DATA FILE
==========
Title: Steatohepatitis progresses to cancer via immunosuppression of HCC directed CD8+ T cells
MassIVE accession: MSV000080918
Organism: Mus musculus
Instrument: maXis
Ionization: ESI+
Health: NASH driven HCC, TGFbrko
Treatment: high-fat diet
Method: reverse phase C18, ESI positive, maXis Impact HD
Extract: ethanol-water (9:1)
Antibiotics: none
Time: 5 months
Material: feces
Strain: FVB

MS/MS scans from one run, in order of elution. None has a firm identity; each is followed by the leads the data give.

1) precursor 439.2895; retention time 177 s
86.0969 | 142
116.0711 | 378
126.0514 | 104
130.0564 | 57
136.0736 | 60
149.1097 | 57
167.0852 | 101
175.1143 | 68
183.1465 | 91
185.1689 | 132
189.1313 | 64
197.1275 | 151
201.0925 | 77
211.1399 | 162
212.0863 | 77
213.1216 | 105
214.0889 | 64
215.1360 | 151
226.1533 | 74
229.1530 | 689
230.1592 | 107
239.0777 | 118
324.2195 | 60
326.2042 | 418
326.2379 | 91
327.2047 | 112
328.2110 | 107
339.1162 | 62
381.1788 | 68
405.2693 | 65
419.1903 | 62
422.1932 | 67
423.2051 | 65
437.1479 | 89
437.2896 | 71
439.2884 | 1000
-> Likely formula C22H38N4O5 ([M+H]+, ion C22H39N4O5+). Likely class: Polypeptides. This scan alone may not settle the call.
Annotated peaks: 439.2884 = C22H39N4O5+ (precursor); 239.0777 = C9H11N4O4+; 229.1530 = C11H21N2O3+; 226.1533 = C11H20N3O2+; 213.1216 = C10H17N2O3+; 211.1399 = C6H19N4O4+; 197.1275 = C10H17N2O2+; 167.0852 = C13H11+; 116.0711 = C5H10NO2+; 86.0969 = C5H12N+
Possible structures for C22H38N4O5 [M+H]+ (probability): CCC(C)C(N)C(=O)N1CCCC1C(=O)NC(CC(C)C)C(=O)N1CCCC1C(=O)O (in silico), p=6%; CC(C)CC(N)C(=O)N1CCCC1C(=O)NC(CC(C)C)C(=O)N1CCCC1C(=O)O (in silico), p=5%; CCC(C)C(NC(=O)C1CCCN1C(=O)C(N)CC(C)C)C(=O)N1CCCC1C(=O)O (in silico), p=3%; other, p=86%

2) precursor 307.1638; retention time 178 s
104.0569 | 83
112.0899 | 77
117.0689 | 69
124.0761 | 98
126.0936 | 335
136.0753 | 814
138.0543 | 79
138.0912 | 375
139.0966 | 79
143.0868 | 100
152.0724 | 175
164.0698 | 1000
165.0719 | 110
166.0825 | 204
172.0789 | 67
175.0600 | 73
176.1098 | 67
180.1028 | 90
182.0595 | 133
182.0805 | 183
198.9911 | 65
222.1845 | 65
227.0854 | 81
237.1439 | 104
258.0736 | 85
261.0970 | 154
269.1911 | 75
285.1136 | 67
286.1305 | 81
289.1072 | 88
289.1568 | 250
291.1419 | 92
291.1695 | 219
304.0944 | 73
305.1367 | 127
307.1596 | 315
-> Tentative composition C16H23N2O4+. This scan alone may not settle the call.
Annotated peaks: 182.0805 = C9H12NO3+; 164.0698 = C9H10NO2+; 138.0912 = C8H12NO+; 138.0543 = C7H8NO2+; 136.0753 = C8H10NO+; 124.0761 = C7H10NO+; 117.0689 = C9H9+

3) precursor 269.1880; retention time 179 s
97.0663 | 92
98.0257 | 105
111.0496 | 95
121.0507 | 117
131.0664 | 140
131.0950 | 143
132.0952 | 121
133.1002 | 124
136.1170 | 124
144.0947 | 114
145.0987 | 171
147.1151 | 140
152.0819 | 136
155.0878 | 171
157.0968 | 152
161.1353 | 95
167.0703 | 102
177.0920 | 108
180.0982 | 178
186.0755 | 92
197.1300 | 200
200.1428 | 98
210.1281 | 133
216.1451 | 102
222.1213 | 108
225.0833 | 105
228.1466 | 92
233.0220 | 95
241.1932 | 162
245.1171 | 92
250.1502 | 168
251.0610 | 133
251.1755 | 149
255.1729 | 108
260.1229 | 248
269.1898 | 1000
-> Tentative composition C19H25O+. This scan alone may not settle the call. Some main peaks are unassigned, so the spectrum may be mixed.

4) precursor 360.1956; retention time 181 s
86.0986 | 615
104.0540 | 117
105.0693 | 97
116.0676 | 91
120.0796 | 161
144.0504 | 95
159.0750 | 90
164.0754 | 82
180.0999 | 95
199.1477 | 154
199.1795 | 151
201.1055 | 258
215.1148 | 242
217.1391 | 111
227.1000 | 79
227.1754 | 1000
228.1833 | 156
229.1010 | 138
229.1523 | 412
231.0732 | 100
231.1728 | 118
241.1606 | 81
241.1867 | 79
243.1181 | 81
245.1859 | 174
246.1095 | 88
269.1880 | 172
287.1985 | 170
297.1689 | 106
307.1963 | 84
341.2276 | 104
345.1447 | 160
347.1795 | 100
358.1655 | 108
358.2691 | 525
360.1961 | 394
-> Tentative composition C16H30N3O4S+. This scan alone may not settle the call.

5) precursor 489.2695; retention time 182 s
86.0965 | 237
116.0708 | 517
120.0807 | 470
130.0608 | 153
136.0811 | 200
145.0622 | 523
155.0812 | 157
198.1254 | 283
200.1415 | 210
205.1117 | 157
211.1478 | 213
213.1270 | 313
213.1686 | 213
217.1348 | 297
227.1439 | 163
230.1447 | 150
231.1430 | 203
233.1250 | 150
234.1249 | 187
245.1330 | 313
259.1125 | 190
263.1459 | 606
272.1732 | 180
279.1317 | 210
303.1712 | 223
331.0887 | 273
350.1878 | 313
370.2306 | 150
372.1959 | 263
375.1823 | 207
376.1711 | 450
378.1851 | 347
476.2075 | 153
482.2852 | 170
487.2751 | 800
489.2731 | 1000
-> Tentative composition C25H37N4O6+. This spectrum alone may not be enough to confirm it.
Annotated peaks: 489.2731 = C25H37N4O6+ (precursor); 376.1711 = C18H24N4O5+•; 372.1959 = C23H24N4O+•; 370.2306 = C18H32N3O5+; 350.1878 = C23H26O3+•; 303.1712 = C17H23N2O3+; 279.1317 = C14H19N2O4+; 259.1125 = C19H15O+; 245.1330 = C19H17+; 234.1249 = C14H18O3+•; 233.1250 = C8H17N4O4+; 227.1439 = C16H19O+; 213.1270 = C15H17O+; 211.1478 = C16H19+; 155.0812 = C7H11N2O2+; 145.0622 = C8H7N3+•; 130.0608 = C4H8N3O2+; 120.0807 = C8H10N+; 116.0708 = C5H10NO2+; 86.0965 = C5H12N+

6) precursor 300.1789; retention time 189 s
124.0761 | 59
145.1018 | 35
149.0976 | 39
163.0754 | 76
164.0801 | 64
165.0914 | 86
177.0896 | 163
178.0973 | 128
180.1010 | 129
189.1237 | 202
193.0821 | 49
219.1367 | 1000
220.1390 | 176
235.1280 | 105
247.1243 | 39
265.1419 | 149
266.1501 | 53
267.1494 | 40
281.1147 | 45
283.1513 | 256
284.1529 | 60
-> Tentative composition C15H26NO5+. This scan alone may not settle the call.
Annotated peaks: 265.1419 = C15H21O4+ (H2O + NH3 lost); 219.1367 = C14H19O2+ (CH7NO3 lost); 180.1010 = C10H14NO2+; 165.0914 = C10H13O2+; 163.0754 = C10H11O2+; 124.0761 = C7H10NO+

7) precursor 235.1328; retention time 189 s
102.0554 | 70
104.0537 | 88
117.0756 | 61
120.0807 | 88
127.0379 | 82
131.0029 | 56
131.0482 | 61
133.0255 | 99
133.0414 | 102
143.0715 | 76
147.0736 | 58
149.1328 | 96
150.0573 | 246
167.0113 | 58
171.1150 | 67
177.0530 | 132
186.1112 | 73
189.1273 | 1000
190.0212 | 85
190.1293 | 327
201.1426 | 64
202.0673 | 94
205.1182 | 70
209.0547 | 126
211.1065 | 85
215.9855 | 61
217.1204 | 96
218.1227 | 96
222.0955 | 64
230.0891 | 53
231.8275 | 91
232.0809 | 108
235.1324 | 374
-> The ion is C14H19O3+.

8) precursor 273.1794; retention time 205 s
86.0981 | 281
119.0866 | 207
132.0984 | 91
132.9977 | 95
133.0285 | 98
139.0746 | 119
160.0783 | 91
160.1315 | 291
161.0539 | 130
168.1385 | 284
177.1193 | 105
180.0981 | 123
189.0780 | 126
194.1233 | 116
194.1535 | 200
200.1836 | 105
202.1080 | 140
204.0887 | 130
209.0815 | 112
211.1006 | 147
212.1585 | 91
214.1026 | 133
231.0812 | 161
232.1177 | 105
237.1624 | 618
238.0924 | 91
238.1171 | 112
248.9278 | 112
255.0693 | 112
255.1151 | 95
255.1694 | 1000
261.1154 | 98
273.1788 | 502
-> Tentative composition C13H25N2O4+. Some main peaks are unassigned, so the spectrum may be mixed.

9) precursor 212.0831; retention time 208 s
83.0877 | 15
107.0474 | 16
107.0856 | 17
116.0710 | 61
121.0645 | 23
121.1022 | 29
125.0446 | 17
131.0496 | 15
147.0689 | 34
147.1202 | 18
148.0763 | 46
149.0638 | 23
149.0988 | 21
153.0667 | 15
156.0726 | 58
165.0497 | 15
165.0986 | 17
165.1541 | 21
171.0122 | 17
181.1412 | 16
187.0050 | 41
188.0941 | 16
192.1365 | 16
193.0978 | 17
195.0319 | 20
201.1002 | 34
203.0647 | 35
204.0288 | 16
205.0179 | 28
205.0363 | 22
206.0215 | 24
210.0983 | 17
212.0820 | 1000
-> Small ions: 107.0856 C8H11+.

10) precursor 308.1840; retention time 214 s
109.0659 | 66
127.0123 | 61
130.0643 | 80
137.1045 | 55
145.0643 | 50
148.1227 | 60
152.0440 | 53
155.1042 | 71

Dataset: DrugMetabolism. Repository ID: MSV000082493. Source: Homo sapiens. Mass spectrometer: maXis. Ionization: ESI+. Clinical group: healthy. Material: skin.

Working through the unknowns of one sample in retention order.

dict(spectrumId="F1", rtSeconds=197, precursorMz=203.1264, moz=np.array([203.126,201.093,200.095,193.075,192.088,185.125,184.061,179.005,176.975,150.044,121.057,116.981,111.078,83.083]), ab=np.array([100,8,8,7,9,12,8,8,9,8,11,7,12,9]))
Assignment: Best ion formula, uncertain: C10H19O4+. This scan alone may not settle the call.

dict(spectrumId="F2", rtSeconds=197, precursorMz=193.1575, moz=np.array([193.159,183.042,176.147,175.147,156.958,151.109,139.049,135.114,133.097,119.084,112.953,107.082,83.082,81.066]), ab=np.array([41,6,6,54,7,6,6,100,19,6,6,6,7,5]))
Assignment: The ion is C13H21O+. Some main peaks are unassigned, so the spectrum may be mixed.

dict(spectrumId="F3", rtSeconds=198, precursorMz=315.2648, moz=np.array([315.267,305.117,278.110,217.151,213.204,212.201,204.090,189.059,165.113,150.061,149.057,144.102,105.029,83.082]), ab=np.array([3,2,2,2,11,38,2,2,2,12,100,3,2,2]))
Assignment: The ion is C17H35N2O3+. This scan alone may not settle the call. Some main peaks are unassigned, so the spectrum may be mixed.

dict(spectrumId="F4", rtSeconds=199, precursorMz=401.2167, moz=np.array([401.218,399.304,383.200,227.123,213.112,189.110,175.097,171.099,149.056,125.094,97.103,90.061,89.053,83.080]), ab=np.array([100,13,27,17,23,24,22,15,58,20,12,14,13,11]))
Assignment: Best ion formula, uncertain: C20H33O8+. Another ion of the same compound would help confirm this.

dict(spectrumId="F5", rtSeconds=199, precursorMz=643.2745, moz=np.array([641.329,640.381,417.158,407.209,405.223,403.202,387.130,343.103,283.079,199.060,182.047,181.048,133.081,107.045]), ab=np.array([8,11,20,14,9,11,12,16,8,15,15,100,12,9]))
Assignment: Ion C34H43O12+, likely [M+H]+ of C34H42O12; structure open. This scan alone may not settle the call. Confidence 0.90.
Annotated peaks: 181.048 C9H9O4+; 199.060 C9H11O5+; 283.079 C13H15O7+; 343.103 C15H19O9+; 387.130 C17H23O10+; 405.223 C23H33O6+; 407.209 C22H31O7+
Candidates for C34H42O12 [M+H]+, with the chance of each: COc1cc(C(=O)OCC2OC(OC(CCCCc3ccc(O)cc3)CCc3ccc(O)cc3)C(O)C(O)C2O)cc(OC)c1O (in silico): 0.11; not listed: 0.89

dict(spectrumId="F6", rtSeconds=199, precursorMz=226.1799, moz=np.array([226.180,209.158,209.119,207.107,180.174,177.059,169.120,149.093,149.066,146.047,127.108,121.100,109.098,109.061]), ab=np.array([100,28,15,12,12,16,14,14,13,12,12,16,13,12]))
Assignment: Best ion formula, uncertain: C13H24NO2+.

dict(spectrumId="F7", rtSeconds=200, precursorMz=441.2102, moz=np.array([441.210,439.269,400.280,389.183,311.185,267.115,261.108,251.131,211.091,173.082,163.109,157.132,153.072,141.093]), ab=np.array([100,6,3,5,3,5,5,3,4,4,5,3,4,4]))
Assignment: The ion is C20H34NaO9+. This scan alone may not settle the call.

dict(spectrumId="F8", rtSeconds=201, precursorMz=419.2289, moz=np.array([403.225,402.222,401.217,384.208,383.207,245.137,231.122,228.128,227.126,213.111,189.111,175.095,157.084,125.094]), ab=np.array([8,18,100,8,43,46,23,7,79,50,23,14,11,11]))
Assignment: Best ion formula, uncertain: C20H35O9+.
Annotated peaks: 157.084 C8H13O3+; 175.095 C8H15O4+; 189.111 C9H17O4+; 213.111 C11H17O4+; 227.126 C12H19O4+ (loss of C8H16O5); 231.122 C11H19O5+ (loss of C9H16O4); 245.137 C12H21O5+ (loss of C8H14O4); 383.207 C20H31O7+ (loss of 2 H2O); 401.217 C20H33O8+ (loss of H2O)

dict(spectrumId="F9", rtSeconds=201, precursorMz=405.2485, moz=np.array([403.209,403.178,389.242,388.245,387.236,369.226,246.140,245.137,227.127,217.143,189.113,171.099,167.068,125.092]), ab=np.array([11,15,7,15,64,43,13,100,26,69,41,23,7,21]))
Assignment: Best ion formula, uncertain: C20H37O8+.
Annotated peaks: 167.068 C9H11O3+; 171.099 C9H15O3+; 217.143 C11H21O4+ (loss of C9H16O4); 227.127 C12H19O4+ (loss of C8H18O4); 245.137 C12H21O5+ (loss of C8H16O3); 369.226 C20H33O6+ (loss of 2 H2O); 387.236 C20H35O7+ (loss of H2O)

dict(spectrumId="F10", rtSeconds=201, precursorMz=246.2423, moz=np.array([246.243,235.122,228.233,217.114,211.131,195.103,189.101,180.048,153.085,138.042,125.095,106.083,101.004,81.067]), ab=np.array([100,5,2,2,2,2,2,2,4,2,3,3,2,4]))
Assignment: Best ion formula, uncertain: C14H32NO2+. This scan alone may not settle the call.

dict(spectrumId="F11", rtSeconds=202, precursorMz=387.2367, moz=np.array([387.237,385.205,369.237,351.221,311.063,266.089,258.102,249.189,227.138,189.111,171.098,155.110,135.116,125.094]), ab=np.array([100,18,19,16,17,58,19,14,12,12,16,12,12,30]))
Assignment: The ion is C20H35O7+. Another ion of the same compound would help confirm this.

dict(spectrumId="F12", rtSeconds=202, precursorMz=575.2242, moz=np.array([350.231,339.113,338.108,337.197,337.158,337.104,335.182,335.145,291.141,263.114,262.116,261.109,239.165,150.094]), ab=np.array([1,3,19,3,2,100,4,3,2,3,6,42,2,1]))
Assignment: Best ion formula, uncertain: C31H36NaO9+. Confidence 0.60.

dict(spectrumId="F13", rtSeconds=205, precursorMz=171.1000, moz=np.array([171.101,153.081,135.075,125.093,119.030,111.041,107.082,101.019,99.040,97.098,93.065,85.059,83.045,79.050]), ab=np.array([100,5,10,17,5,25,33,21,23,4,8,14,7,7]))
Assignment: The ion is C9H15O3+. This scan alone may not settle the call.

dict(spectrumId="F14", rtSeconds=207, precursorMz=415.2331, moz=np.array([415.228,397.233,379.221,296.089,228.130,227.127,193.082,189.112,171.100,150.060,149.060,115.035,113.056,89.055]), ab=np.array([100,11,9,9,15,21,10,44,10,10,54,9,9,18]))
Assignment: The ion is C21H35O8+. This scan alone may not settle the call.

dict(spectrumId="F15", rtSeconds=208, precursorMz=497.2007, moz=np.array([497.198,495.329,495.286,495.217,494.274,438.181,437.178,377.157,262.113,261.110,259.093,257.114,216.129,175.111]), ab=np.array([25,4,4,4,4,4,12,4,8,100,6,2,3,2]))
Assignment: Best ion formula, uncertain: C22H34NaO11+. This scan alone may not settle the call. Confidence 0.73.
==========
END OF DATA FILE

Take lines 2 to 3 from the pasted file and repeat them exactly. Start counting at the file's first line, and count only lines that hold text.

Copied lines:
MassIVE accession: MSV000080918
Organism: Mus musculus